Once we made our way near the Lulengos, we had to wear protective masks over our faces, as gorillas are 97% the same genetic makeup as humans and can easily catch any sorts of diseases we may carry. The anticipation and the first photos we took were filled with apprehension. I mean, Lulengo could have easily ripped any one of us apart limb from limb if he chose to… silverbacks look imposing in pictures, but to see a living breathing one only 10-15 feet away, it was absolutely frightening and majestic all at the same time. He was very relaxed, eating bamboo and lying around for a few minutes before wandering away another 50-75 feet and repeating the same process. The two baby gorillas would occasionally lay on his back before traipsing around and looking inquisitively at us.
The baby gorilla Bagambe was easily the highlight of our gorilla trekking experience. He was so inquisitive of the entire group, a few time getting so close to Dana that he almost touched her! (Check out the Travel Go Lucky Facebook site to see our first video footage of how close he was!!!!) The rangers informed us before we reached the gorillas that we are not allowed to get closer than 25 feet away from them. However, the gorillas can do whatever they want. So if Bagambe wanted to hop from different bamboo trees, slide off of them, and swat at our legs, he could do it. We of course were quick enough to avoid him touching us, and the rangers warned us to avoid having that happen, lest we wanted to incur the full wrath of Lulengo, something I certainly had no interest in doing.
Dana and I experienced our hour with gorillas a little differently, as I spent 75% of the time taking photographs (875 to be exact, which comes out to .57 cents per photo… great value in my opinion) and video while Dana mainly watched them with her own two eyes and taking a few videos with our small digital camera. I was incredibly happy to be behind the camera for much of the time, as photography has become my new found hobby on our trip around the world. The gorillas represented my biggest challenge shooting photos so far on this trip for three reasons: time constraints (only one hour), lighting (the bamboo forest completely shaded the gorillas, which is much more difficult than taking photos in direct sunlight), and the overall unpredictability of the subjects (it’s not like I could shout out, “Hey, Lulengo! Tilt your head a little more to the left!”).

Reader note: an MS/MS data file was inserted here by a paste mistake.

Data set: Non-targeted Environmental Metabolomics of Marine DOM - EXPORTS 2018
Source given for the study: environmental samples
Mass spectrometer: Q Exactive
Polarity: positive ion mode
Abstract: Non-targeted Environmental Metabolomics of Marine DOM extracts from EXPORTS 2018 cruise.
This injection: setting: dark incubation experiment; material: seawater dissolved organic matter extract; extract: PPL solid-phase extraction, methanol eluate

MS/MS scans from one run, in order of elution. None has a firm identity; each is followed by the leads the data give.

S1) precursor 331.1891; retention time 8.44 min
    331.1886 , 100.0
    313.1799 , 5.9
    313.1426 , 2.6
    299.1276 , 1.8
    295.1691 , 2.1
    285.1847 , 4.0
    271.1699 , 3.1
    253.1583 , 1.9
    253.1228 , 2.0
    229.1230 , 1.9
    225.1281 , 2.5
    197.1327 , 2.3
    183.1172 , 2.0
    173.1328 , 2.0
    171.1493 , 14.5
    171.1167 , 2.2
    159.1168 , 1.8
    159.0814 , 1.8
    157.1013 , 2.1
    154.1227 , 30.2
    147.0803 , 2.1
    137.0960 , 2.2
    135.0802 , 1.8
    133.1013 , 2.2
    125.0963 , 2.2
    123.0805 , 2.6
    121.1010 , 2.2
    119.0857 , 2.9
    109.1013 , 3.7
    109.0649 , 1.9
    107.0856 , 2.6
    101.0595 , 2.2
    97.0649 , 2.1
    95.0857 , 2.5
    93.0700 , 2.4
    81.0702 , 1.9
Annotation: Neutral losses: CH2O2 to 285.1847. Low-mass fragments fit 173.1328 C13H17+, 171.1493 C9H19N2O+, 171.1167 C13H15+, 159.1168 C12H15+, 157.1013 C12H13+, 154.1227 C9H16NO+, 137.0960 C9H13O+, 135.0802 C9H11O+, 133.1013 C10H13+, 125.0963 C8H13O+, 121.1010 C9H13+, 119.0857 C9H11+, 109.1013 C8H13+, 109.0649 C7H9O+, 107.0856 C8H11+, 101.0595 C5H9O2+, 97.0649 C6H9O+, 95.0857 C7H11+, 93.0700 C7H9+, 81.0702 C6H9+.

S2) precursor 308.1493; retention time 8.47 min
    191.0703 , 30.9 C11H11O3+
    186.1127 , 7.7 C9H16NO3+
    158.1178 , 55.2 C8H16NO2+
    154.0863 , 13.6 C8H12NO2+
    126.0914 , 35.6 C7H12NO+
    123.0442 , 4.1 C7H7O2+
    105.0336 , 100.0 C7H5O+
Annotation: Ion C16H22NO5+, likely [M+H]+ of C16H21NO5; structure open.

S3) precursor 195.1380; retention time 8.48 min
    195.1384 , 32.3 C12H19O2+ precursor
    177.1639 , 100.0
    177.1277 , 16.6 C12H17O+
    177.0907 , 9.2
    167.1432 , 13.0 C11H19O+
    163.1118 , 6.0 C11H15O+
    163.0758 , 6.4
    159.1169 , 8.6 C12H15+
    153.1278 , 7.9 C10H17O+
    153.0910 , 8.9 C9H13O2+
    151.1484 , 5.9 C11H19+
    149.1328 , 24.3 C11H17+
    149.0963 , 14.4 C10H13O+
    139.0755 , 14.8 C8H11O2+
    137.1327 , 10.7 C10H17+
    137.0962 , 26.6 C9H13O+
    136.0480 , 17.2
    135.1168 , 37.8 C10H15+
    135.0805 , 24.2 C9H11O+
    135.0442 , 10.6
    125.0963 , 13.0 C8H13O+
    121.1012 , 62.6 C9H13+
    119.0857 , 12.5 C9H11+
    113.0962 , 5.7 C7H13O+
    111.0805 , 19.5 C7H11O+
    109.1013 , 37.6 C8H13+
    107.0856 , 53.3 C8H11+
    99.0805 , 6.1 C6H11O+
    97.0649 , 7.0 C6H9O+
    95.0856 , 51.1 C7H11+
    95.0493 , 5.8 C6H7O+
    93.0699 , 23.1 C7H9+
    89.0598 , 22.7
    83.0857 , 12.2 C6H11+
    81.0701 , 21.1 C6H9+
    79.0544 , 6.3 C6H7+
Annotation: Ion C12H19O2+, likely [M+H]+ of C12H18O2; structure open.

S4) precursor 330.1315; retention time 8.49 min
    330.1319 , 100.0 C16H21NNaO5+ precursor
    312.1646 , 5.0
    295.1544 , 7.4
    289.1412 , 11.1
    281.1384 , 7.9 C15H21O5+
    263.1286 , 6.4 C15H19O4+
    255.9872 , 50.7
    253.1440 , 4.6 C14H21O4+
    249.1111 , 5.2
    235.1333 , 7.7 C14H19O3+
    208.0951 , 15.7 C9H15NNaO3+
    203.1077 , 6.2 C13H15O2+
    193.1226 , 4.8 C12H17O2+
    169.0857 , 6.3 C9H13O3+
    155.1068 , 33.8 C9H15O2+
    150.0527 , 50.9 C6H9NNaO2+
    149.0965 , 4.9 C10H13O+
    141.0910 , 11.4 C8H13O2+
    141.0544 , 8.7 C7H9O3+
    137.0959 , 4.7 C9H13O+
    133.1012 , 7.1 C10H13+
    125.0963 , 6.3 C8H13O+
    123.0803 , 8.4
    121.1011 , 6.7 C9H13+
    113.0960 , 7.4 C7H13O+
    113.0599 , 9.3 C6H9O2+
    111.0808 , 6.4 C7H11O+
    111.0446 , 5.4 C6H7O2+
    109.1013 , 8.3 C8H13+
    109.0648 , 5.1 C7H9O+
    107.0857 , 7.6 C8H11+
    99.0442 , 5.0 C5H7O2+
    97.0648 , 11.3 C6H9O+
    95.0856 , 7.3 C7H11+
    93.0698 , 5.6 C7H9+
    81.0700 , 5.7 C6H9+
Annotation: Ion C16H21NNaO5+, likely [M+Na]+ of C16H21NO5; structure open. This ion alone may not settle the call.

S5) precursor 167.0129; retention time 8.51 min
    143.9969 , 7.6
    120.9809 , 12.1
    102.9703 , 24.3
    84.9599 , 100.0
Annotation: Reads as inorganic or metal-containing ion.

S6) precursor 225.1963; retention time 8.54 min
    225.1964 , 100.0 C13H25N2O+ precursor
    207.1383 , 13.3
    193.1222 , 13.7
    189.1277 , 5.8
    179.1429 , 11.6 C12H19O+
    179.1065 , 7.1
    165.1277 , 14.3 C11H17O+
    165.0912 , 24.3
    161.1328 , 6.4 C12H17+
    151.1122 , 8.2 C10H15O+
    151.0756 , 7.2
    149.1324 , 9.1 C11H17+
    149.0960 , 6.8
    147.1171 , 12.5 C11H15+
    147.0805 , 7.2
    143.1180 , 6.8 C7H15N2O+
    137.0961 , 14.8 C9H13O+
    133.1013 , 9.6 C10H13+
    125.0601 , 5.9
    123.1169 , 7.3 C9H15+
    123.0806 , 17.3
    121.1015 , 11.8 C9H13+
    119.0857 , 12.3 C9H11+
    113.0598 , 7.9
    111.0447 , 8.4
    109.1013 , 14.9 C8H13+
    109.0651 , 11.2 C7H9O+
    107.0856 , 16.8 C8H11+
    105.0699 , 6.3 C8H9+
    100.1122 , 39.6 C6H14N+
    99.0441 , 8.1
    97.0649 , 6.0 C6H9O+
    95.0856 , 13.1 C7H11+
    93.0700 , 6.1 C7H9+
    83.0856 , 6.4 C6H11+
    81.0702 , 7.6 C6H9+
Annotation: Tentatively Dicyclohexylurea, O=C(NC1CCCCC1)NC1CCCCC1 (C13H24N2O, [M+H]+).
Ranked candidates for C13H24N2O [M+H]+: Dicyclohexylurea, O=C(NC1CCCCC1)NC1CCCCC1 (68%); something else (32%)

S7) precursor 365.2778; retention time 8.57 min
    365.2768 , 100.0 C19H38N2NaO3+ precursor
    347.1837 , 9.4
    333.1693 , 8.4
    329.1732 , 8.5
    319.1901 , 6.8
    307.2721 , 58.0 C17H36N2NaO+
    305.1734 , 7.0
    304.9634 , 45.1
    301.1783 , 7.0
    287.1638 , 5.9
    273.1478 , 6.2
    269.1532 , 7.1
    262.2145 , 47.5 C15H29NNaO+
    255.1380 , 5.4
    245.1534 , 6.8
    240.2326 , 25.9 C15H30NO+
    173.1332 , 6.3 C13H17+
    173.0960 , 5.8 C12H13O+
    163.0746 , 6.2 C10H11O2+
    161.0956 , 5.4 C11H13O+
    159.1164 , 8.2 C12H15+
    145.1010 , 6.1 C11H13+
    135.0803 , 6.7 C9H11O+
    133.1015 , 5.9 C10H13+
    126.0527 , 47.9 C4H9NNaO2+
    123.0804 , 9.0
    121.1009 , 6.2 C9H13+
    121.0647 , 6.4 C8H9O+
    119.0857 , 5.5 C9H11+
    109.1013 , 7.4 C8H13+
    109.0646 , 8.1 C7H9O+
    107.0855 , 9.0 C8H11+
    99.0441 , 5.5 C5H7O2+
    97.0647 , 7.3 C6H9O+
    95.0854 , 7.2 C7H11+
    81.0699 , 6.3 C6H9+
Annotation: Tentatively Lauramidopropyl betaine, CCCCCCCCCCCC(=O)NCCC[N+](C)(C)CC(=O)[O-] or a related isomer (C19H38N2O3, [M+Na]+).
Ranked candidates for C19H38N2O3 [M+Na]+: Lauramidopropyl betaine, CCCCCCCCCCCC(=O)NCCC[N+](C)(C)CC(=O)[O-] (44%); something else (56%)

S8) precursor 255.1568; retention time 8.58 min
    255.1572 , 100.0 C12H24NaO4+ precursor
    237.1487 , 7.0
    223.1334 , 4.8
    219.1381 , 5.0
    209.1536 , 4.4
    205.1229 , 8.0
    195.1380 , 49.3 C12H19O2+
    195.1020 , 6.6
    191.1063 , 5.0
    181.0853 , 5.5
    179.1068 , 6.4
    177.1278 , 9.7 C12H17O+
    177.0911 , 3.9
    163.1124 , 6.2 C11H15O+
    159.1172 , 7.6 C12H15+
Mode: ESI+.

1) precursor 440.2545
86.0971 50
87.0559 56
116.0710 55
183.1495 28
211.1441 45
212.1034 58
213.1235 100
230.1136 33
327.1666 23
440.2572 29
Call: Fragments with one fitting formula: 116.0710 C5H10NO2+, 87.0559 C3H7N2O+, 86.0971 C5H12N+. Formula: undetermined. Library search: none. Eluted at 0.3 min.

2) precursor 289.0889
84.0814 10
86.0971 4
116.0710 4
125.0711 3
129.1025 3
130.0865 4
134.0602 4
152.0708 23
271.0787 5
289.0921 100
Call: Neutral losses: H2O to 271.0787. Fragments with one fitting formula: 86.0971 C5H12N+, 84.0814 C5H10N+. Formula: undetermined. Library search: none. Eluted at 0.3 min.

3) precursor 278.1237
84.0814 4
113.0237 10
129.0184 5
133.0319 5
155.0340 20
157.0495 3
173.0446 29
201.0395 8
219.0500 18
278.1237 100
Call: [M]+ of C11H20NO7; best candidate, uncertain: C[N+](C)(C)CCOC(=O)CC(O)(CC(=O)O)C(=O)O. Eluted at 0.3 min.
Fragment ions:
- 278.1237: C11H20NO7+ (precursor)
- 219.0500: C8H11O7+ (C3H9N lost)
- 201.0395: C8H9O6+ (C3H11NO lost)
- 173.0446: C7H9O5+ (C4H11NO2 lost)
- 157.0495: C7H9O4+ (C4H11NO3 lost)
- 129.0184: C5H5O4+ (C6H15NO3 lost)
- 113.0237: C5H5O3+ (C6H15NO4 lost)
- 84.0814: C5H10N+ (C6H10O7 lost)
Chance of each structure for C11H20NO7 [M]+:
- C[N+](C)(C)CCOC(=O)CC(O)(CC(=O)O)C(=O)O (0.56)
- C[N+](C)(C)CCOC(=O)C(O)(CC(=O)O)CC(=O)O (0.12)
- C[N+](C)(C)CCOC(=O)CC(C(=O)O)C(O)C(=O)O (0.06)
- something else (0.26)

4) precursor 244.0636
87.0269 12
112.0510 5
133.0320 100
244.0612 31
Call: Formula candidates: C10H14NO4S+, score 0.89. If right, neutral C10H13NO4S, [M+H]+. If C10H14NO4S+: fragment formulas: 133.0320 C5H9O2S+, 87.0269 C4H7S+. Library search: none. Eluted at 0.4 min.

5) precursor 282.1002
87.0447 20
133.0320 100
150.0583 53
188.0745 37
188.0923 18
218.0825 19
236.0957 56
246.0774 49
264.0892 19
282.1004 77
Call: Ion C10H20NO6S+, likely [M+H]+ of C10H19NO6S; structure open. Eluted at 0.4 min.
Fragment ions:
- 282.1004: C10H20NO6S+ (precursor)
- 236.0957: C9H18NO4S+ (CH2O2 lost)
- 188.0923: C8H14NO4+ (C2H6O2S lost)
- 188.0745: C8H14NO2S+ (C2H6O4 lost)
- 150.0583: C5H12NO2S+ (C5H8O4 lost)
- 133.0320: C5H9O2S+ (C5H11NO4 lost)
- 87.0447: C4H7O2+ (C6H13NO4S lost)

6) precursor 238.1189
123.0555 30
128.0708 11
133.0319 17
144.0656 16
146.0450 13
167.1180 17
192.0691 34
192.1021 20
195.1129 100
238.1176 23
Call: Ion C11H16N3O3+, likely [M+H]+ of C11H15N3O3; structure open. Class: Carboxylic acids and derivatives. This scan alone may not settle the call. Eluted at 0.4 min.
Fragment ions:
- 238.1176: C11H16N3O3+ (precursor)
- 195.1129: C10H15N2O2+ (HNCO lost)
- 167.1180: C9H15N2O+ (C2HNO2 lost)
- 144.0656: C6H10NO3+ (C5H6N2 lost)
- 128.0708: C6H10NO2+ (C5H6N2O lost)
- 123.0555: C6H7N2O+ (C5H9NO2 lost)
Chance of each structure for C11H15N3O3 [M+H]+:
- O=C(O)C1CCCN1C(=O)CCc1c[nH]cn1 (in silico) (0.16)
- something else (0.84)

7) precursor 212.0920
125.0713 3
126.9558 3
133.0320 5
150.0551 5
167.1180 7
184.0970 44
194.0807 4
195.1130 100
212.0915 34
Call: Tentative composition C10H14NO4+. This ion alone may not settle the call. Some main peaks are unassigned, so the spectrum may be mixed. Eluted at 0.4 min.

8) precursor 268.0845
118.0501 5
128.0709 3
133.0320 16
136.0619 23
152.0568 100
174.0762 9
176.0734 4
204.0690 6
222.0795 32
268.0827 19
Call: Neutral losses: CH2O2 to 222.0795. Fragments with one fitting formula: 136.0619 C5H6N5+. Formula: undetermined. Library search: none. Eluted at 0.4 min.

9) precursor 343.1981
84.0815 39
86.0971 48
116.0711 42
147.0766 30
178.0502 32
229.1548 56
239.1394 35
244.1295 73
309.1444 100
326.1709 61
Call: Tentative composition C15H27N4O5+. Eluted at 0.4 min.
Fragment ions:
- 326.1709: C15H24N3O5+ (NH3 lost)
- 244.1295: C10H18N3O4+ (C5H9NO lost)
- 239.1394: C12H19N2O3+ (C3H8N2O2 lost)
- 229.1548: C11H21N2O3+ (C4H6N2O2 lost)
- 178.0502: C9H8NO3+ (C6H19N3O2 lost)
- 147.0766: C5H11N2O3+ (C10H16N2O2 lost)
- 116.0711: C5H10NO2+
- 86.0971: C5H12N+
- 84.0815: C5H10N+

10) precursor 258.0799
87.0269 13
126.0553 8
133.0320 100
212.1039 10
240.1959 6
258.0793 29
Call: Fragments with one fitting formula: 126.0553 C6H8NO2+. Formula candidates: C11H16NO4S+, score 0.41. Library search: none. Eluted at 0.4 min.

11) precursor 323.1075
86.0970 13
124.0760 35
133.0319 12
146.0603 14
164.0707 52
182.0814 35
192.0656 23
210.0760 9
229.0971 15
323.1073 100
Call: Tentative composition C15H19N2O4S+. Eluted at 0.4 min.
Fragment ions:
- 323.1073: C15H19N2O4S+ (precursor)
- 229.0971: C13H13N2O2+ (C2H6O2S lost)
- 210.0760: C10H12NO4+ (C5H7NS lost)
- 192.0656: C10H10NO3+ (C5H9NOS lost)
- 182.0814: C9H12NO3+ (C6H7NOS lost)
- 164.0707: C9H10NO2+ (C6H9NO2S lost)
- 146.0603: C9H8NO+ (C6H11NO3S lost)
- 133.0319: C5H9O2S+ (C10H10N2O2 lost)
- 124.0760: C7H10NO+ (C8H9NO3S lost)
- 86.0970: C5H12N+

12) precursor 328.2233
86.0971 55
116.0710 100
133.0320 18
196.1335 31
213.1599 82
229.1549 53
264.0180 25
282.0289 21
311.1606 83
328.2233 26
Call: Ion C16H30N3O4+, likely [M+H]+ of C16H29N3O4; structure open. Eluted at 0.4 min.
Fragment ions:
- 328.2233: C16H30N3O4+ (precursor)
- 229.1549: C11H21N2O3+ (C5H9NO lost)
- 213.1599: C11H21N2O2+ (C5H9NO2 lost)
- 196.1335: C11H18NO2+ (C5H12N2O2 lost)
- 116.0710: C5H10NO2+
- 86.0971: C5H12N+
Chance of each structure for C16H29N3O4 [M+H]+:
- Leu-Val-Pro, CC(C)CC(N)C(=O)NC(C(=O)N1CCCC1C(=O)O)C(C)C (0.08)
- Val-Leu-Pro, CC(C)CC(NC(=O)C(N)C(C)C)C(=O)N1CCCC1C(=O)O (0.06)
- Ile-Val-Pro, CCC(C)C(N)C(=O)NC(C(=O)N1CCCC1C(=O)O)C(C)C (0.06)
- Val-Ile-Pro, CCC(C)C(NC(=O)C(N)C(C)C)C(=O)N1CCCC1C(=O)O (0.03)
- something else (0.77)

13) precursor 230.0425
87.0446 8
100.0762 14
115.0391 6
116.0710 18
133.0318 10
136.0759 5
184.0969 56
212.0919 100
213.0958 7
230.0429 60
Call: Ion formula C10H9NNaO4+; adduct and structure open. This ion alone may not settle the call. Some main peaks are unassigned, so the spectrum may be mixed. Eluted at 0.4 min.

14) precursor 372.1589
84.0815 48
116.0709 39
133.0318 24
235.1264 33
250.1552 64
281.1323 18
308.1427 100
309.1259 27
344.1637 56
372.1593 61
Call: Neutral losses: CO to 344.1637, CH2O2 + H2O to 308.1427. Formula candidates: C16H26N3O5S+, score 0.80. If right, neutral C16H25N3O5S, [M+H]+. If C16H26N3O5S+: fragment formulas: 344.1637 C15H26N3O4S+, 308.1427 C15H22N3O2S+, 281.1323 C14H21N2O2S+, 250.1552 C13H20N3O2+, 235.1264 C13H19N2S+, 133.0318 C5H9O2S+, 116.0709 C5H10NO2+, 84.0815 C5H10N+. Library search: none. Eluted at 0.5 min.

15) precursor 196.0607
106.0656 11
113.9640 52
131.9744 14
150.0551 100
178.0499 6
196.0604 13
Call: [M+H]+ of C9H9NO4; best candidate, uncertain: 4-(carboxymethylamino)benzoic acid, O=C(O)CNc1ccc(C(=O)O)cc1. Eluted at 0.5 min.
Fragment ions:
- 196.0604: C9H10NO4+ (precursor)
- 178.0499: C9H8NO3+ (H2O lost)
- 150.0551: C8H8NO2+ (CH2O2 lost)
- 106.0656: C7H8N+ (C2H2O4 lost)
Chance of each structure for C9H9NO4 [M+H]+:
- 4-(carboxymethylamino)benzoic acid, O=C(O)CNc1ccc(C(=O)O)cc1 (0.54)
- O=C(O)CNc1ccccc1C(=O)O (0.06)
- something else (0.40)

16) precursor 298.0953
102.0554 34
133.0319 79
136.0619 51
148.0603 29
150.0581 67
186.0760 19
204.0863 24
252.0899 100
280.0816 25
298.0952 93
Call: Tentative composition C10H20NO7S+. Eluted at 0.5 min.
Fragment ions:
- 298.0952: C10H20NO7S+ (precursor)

I was actually sad when we had to leave the Lulengos. Unfortunately, when the hour was up (which flew by), we still had a rough five mile hike back to the meet up point, where I ended up spraining my ankle pretty good but it happened in the last quarter of a mile, so it could’ve been a lot worse. Dana and I will never forget eating our lunches we packed in the middle of one of the farm fields after exiting the jungle area, trying to process what we just witnessed. The cost to see such a rare and wild animal that is so closely related to humans was absolutely worth every penny. If you want to learn more about Virunga National Park and the mountain gorillas, definitely check out their website here.